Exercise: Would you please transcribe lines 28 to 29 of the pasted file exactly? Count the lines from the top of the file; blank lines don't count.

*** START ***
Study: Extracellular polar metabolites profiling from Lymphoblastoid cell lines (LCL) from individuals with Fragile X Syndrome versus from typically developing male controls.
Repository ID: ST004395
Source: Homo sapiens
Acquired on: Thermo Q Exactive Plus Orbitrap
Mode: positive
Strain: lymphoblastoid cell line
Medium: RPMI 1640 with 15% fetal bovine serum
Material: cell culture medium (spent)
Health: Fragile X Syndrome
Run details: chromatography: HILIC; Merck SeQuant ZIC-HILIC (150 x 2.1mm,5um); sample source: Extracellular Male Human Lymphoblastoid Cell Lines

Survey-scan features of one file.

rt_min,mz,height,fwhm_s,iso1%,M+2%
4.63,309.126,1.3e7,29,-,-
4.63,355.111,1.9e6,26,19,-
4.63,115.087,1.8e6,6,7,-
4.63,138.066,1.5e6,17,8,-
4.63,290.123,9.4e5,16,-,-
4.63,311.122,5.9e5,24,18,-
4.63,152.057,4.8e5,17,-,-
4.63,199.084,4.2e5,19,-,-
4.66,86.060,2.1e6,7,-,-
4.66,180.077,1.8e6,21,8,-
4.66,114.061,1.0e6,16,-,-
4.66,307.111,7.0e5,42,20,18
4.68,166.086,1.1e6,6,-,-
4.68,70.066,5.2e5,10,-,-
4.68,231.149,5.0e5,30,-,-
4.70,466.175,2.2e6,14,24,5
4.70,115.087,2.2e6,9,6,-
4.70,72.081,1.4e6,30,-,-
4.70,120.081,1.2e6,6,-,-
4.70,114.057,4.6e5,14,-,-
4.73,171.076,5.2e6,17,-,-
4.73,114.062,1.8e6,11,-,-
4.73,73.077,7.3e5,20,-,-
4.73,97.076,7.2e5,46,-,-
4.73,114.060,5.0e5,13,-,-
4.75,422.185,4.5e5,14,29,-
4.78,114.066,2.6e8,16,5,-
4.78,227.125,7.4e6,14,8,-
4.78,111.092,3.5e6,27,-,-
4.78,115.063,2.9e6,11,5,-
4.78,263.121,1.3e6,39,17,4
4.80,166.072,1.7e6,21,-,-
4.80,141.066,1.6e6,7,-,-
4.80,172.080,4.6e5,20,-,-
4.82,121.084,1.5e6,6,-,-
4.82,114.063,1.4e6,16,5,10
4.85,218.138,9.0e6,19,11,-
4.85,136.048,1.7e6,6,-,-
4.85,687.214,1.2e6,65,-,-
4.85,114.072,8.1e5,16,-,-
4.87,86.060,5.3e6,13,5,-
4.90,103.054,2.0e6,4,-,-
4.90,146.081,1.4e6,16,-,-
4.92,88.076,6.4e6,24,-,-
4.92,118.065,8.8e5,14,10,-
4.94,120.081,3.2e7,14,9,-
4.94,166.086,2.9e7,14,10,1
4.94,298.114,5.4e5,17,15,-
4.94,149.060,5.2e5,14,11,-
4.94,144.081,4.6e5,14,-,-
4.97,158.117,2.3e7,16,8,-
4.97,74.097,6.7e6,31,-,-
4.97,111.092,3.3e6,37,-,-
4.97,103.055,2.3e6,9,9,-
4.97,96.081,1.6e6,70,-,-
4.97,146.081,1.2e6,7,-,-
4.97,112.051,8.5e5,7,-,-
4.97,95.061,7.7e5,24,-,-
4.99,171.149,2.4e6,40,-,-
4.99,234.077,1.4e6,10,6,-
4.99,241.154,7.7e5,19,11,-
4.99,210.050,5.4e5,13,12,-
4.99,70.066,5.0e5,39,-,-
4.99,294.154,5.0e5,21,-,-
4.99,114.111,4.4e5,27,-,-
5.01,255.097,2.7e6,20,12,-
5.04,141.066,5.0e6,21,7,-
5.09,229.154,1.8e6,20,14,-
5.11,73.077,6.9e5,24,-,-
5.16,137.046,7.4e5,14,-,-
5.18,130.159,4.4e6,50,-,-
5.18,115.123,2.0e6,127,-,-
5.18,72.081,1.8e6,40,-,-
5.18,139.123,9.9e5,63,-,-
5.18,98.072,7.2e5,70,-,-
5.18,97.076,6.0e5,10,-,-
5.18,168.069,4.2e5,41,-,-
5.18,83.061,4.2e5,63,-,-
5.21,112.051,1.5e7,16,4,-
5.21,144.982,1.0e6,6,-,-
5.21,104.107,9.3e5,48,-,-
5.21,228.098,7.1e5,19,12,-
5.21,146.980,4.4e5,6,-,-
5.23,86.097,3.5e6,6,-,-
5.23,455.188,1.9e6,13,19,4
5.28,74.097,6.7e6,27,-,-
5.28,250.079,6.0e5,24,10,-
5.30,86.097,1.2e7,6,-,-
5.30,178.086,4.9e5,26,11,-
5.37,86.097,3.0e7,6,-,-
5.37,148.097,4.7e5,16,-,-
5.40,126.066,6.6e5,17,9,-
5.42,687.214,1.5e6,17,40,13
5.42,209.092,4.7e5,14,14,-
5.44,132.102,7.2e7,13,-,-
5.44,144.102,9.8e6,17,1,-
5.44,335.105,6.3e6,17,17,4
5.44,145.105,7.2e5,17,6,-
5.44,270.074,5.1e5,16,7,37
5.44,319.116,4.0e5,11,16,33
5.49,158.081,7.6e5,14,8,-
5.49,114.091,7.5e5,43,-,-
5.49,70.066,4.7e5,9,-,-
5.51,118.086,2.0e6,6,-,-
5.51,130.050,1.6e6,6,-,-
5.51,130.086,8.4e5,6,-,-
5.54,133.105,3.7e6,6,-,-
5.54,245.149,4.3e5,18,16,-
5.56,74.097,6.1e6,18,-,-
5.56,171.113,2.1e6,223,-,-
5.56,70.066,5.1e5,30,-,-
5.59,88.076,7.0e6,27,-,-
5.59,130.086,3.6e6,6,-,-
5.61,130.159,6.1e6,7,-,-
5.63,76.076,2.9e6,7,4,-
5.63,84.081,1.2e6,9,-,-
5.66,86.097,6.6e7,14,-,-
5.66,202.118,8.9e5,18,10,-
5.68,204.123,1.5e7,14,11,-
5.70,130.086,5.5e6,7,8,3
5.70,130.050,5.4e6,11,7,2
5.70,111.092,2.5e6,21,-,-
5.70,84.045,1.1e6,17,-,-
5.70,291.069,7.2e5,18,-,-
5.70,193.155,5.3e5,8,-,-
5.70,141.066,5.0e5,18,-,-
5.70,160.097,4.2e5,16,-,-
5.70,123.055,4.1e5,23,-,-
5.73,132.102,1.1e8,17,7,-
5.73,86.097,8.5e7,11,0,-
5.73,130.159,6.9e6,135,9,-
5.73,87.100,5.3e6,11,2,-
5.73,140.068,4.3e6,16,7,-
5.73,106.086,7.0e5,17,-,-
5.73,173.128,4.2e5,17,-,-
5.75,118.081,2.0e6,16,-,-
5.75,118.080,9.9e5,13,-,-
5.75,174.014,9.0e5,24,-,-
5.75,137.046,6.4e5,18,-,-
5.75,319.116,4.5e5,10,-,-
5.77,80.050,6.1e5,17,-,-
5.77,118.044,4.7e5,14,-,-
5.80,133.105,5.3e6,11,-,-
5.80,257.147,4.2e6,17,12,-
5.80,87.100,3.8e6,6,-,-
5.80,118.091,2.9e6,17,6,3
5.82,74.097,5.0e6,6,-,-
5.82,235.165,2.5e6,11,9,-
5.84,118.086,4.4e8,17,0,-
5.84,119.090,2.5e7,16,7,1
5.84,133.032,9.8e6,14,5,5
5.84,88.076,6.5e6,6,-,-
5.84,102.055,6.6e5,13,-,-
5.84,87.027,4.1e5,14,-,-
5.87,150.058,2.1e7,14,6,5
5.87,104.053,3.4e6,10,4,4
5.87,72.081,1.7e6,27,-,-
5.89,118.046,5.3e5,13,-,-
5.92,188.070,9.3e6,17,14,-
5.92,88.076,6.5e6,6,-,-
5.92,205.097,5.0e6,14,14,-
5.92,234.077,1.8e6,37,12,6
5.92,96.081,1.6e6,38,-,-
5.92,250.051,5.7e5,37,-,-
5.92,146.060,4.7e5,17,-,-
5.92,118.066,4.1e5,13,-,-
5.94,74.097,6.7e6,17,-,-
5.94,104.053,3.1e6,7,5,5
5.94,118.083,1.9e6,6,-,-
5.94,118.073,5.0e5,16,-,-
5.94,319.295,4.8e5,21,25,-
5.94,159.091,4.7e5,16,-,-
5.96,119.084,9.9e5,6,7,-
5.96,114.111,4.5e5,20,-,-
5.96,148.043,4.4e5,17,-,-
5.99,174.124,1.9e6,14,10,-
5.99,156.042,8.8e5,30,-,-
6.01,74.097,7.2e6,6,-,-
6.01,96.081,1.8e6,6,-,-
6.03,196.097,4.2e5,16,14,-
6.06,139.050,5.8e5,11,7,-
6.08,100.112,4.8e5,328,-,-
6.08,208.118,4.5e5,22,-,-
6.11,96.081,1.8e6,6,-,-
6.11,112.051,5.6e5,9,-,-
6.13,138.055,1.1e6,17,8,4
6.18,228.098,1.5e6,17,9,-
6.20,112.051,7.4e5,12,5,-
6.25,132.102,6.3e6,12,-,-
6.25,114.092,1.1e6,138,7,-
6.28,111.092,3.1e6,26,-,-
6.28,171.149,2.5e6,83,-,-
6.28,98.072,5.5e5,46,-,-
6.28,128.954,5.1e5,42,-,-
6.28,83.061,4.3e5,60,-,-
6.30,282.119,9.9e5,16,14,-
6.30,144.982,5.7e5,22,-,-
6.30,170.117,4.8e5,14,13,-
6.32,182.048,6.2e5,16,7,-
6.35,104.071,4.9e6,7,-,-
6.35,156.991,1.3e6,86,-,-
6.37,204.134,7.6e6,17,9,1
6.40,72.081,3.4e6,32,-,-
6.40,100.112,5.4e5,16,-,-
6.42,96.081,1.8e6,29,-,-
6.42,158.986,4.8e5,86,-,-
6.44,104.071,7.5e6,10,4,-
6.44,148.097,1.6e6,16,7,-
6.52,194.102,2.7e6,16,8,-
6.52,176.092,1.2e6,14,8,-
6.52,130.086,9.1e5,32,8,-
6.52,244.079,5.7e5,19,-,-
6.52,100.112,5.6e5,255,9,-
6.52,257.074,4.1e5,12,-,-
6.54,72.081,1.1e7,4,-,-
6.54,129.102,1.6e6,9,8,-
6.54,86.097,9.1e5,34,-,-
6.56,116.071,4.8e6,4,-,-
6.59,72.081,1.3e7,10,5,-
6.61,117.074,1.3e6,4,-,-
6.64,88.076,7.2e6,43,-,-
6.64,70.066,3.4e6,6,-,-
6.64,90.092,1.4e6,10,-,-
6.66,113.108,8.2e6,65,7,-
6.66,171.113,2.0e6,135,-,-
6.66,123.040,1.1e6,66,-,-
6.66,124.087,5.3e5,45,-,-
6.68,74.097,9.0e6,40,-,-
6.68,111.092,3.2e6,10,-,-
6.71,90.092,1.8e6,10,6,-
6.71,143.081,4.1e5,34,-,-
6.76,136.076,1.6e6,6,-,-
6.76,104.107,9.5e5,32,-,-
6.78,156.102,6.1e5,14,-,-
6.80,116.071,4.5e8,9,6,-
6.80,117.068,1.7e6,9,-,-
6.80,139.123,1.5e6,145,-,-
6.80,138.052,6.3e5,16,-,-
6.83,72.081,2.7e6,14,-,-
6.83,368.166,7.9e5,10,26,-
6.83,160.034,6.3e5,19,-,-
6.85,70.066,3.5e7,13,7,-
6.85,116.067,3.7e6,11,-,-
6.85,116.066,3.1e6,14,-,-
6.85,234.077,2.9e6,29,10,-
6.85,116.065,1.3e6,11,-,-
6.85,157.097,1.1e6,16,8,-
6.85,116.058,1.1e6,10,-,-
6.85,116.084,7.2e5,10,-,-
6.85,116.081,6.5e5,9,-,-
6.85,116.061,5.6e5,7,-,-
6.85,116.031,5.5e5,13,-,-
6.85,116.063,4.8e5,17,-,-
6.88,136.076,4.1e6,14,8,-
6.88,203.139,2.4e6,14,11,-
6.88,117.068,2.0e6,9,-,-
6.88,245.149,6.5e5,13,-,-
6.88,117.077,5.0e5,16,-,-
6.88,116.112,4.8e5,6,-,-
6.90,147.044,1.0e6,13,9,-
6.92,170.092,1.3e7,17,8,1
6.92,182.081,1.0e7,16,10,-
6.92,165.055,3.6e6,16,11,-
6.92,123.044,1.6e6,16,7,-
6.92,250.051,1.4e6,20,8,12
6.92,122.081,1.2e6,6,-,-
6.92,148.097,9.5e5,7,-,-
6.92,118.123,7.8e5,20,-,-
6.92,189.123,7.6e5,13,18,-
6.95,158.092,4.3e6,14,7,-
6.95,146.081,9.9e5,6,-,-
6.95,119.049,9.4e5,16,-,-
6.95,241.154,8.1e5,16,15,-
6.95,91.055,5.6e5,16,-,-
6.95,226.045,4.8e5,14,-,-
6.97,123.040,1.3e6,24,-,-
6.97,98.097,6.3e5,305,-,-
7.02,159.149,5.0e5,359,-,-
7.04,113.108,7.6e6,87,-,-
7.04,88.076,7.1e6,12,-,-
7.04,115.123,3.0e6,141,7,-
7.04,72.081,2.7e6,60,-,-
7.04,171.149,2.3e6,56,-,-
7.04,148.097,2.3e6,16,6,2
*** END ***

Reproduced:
4.70,466.175,2.2e6,14,24,5
4.70,115.087,2.2e6,9,6,-